Close/Dead to Me

By Amy Kim

Two Strikingly Different Stories About the Processing of Grief

Grief has been a prominent theme in stories for centuries. There is something deeply fascinating about being faced with personal loss and forced to overcome it. There are also many different ways for stories to explore grief, hence its popularity as a motif. I recently got the chance to watch the Grand Prix-winning Belgian film Close and the 5-time Emmy-nominated comedy Dead to Me, and was struck by how differently each story tackled this intimate subject. Despite both being about a personal tragedy, they executed their stories in two starkly opposed directions.

Close is a tender film about how two teen boys’ intimate friendship gets strained and eventually leads to a tragedy. The first half of this film is entirely devoted to building up to that painful event, and it works magnificently. It manages to be subtly devastating as it showcases the beauty of their relationship before its untimely end. It’s also anchored by fantastic performances by Eden Dambrine and Gustav De Waele, who both do so much with their facial expressions while never once feeling inauthentic. Dambrine in particular is able to convey so much with his eyes, and might give my favorite film performance of the year. But by being understated and refusing to spell anything out, the first half of Close proves itself to be a masterwork of dramatic storytelling.

The second half of Close, on the other hand, loses a lot of the emotional investment, momentum, and authenticity that made the first half so phenomenal. It trades thought-provoking emotional insights for melodramatic soap opera storytelling. I still cried during the second half, but I attribute that far more to the strength of the acting than to its directing or script. The performances are really what push the second half to be anything beyond passable. The ending is also incredibly disappointing, as it chooses to focus on the most bland, obvious takeaway rather than something truly unique and insightful.

Overall, the strength of Close's first act cannot be overstated. My love for it is so strong that despite my complaints about the second act, I would still give it a fairly high score. And honestly, I don't think I would be as harsh on the second half if the first half wasn't as impressive as it was. Really, my main issue with Close is how conventional it and its tackling of grief became in its second half. It unfortunately managed to have nothing terribly interesting to say by the end after promising a tearjerking look into how toxic masculinity can destroy a friendship.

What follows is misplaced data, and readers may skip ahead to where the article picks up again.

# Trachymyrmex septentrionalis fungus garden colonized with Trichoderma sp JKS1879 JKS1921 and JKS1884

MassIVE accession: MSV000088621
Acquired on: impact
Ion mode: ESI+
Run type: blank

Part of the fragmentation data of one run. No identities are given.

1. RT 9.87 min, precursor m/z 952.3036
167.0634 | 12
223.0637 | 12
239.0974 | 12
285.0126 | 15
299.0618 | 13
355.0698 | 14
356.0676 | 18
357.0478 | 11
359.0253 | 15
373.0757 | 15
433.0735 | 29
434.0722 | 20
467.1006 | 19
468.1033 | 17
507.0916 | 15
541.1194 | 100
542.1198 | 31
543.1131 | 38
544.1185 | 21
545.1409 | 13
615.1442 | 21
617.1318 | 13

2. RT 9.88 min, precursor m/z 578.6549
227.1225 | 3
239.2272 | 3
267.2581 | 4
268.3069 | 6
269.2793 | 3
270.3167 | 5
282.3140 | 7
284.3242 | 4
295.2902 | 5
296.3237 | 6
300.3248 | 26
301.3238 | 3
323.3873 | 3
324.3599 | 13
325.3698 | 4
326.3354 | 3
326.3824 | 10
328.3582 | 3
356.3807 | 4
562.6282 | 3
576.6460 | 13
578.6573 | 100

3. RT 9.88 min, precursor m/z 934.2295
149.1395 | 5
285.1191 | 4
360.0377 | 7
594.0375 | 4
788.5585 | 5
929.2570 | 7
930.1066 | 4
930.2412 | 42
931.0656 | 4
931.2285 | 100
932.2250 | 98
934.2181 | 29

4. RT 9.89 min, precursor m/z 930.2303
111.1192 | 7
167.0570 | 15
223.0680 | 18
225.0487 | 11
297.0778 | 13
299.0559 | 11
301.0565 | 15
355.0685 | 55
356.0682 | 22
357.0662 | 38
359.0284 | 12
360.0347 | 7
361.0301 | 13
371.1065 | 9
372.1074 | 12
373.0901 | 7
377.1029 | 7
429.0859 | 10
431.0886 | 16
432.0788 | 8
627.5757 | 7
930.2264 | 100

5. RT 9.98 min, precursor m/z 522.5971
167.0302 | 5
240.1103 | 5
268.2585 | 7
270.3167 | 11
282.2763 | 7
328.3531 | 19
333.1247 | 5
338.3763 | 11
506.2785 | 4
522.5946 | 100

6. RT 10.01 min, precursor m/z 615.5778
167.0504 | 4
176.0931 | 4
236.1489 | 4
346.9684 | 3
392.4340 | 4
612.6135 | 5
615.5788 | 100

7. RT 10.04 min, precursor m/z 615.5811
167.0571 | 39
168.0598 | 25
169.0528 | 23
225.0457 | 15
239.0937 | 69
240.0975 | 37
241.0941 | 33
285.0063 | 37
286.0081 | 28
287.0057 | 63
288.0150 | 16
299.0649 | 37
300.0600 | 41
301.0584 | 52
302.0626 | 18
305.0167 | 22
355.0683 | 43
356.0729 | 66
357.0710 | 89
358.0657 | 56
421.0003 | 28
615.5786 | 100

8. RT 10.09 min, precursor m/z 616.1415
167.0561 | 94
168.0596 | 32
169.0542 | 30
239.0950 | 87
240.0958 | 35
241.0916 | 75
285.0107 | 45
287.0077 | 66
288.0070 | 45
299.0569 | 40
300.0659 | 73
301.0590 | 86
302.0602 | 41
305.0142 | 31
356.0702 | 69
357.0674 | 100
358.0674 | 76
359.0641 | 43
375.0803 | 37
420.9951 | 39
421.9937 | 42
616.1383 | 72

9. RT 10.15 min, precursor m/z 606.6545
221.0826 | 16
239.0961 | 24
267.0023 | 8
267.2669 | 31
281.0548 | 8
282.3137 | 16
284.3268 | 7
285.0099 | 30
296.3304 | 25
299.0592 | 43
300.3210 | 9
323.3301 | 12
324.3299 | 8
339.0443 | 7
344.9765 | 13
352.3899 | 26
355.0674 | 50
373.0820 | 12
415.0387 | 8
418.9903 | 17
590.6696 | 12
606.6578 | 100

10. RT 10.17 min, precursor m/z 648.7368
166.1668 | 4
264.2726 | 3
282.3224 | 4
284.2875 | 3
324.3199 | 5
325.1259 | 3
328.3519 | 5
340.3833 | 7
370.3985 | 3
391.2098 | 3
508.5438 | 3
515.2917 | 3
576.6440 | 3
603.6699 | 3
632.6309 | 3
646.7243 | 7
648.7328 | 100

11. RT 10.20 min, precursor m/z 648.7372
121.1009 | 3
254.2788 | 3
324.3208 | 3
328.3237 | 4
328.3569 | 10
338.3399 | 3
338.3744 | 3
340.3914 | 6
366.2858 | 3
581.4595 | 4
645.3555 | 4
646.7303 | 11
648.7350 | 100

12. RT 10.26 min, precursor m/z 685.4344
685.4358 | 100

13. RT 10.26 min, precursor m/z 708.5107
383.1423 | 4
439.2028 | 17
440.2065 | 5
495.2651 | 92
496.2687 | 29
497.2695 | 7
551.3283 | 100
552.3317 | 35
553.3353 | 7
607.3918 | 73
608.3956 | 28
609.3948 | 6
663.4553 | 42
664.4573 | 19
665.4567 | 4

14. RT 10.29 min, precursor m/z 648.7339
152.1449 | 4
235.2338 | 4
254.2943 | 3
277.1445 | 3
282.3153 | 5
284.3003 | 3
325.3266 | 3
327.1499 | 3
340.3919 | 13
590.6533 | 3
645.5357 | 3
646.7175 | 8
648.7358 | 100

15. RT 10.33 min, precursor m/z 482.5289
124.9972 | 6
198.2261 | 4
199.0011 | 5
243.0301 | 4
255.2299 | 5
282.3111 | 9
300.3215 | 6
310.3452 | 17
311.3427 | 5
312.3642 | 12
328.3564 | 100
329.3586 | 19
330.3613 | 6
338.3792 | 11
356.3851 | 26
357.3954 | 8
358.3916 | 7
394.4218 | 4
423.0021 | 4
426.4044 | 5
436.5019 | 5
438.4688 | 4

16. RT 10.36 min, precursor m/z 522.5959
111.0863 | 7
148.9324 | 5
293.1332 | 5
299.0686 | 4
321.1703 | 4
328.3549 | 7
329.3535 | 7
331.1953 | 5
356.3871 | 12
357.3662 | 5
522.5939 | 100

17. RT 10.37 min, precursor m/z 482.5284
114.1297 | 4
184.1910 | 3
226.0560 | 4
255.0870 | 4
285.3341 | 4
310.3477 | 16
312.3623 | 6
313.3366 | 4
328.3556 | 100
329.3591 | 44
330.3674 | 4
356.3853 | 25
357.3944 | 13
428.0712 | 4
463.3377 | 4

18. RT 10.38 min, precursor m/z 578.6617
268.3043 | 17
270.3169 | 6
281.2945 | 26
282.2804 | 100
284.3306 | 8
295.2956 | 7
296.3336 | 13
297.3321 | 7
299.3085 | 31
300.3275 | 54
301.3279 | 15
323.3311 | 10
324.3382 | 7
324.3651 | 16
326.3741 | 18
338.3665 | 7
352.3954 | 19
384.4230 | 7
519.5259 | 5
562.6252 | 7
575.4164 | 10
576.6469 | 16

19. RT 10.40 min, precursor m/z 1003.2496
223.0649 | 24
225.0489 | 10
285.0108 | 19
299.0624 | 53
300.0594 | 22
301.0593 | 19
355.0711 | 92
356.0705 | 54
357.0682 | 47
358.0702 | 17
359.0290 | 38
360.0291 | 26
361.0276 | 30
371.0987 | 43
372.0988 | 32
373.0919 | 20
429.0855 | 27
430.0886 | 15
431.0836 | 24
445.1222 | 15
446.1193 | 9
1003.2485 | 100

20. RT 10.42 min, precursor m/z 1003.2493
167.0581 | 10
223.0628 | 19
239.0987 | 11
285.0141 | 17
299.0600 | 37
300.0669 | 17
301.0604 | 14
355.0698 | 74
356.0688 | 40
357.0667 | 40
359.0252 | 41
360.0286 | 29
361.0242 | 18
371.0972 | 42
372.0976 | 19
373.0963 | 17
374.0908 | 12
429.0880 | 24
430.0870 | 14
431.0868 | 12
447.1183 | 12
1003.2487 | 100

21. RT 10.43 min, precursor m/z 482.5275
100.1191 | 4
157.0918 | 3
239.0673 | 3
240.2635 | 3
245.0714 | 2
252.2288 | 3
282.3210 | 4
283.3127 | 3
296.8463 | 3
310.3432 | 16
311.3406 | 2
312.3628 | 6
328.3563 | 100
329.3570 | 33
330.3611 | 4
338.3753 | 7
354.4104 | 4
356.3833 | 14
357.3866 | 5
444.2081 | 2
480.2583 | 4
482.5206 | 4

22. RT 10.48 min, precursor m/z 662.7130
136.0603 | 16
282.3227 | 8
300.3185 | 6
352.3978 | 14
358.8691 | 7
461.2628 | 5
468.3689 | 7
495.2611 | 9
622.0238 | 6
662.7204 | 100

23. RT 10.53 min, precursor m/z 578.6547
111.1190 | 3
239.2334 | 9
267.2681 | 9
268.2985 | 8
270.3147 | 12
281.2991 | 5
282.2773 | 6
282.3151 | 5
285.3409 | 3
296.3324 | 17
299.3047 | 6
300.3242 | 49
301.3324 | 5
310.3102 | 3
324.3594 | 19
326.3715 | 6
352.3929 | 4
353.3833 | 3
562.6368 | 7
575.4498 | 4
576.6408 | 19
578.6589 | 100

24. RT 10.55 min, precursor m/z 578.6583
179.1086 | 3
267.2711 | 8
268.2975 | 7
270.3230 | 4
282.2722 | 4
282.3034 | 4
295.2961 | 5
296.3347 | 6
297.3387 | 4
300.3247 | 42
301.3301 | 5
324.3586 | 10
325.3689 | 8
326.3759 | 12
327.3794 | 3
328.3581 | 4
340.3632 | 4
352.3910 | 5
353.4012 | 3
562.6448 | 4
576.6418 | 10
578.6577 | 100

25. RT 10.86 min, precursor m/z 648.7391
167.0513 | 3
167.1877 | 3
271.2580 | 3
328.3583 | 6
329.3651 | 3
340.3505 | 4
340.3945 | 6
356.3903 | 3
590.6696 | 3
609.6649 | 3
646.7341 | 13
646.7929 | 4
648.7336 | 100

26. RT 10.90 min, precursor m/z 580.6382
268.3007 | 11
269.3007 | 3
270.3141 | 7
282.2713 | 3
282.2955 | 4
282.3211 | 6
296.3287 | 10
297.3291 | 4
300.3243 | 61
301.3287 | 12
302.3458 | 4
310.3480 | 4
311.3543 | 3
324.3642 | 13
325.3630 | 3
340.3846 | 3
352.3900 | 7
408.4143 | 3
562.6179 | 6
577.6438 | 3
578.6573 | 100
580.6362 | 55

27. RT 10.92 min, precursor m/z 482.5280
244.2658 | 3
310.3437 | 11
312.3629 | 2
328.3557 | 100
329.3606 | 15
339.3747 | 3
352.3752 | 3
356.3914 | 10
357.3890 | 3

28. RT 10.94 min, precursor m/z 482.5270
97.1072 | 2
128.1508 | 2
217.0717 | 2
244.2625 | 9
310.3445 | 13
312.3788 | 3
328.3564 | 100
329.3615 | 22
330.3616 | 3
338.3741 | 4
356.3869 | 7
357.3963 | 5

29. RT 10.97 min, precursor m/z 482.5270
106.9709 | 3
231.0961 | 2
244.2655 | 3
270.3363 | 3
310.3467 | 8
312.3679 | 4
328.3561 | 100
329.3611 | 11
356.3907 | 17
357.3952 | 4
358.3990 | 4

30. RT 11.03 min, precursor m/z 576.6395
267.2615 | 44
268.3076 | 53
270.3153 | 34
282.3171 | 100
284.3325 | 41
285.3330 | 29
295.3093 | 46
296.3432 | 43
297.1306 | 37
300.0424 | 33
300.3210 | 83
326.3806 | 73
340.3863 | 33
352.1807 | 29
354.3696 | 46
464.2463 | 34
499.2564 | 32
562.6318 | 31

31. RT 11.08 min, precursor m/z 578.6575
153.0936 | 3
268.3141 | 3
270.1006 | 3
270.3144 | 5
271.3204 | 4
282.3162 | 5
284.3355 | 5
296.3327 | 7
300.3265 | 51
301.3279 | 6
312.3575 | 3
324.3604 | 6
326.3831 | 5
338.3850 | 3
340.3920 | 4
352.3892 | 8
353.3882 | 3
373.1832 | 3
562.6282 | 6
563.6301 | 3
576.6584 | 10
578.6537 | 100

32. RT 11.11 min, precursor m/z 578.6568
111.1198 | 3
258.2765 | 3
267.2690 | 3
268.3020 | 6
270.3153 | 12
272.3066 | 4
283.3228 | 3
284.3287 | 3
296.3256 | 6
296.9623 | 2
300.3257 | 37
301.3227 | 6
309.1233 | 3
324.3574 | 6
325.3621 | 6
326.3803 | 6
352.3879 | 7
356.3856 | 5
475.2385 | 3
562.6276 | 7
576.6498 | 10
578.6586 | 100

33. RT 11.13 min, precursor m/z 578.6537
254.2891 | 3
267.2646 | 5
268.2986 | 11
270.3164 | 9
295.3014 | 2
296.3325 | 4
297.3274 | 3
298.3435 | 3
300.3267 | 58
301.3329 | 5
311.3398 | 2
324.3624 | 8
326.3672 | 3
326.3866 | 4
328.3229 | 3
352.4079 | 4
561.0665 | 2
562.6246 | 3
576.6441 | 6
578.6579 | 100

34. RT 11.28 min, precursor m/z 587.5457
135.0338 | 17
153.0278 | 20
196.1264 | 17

Dead to Me, on the other hand, is a dark comedy about a vengeful woman named Jen (Christina Applegate) grieving the loss of her husband to a hit-and-run and an optimist named Judy (Linda Cardellini) she befriends who is clearly more than meets the eye. The first two seasons are focused on the fallout of a traumatizing event, and how the dynamic between Jen and Judy shifts as they learn more about the circumstances that led to said event. The final season, however, introduces new conflicts while wrapping up its older ones in a messy but nonetheless beautiful bow. While this show’s writing is fantastic, witty, and gripping, the show as a whole belongs to Applegate and Cardellini. Without their excellent chemistry and pitch-perfect delivery, Dead to Me would not be quite as marvelous as it is. James Marsden is also a highlight and has an endlessly watchable dynamic with both Applegate and Cardellini, but the show really does belong to its main duo. The supporting cast is admittedly a bit underwritten (especially in the final season), but Jen and Judy are both so fleshed out and interesting that I'm not sure it bothers me much.

While Dead to Me can be depressing, it manages to balance that out with hard-hitting humor that feels unflinchingly honest. Not everyone processes their guilt in the same way; the characters in Close do so in vastly different ways than our Dead to Me duo do. But the varied avenues for grief displayed in the latter truly sets it apart, in my opinion.

Like Close, Dead to Me made me sob uncontrollably several times. Like Close, Dead to Me’s best aspect has to be its duo of acting powerhouses. But unlike Close, Dead to Me takes its themes of grief and elevates them to something profound, meaningful, and undeniably its own. I honestly only thought of comparing these two stories after sitting through Close’s second half, thinking about how I wished Close had done something more meaningful and striking rather than merely being heartbreaking. There’s no problem with preferring Close, or with preferring how Close handles its subject matter! But personally, the way Dead to Me found the comedy in sorrow while retaining its emotional core wound up speaking to me a lot more.

Close: 7.5/10

Dead to Me: 9/10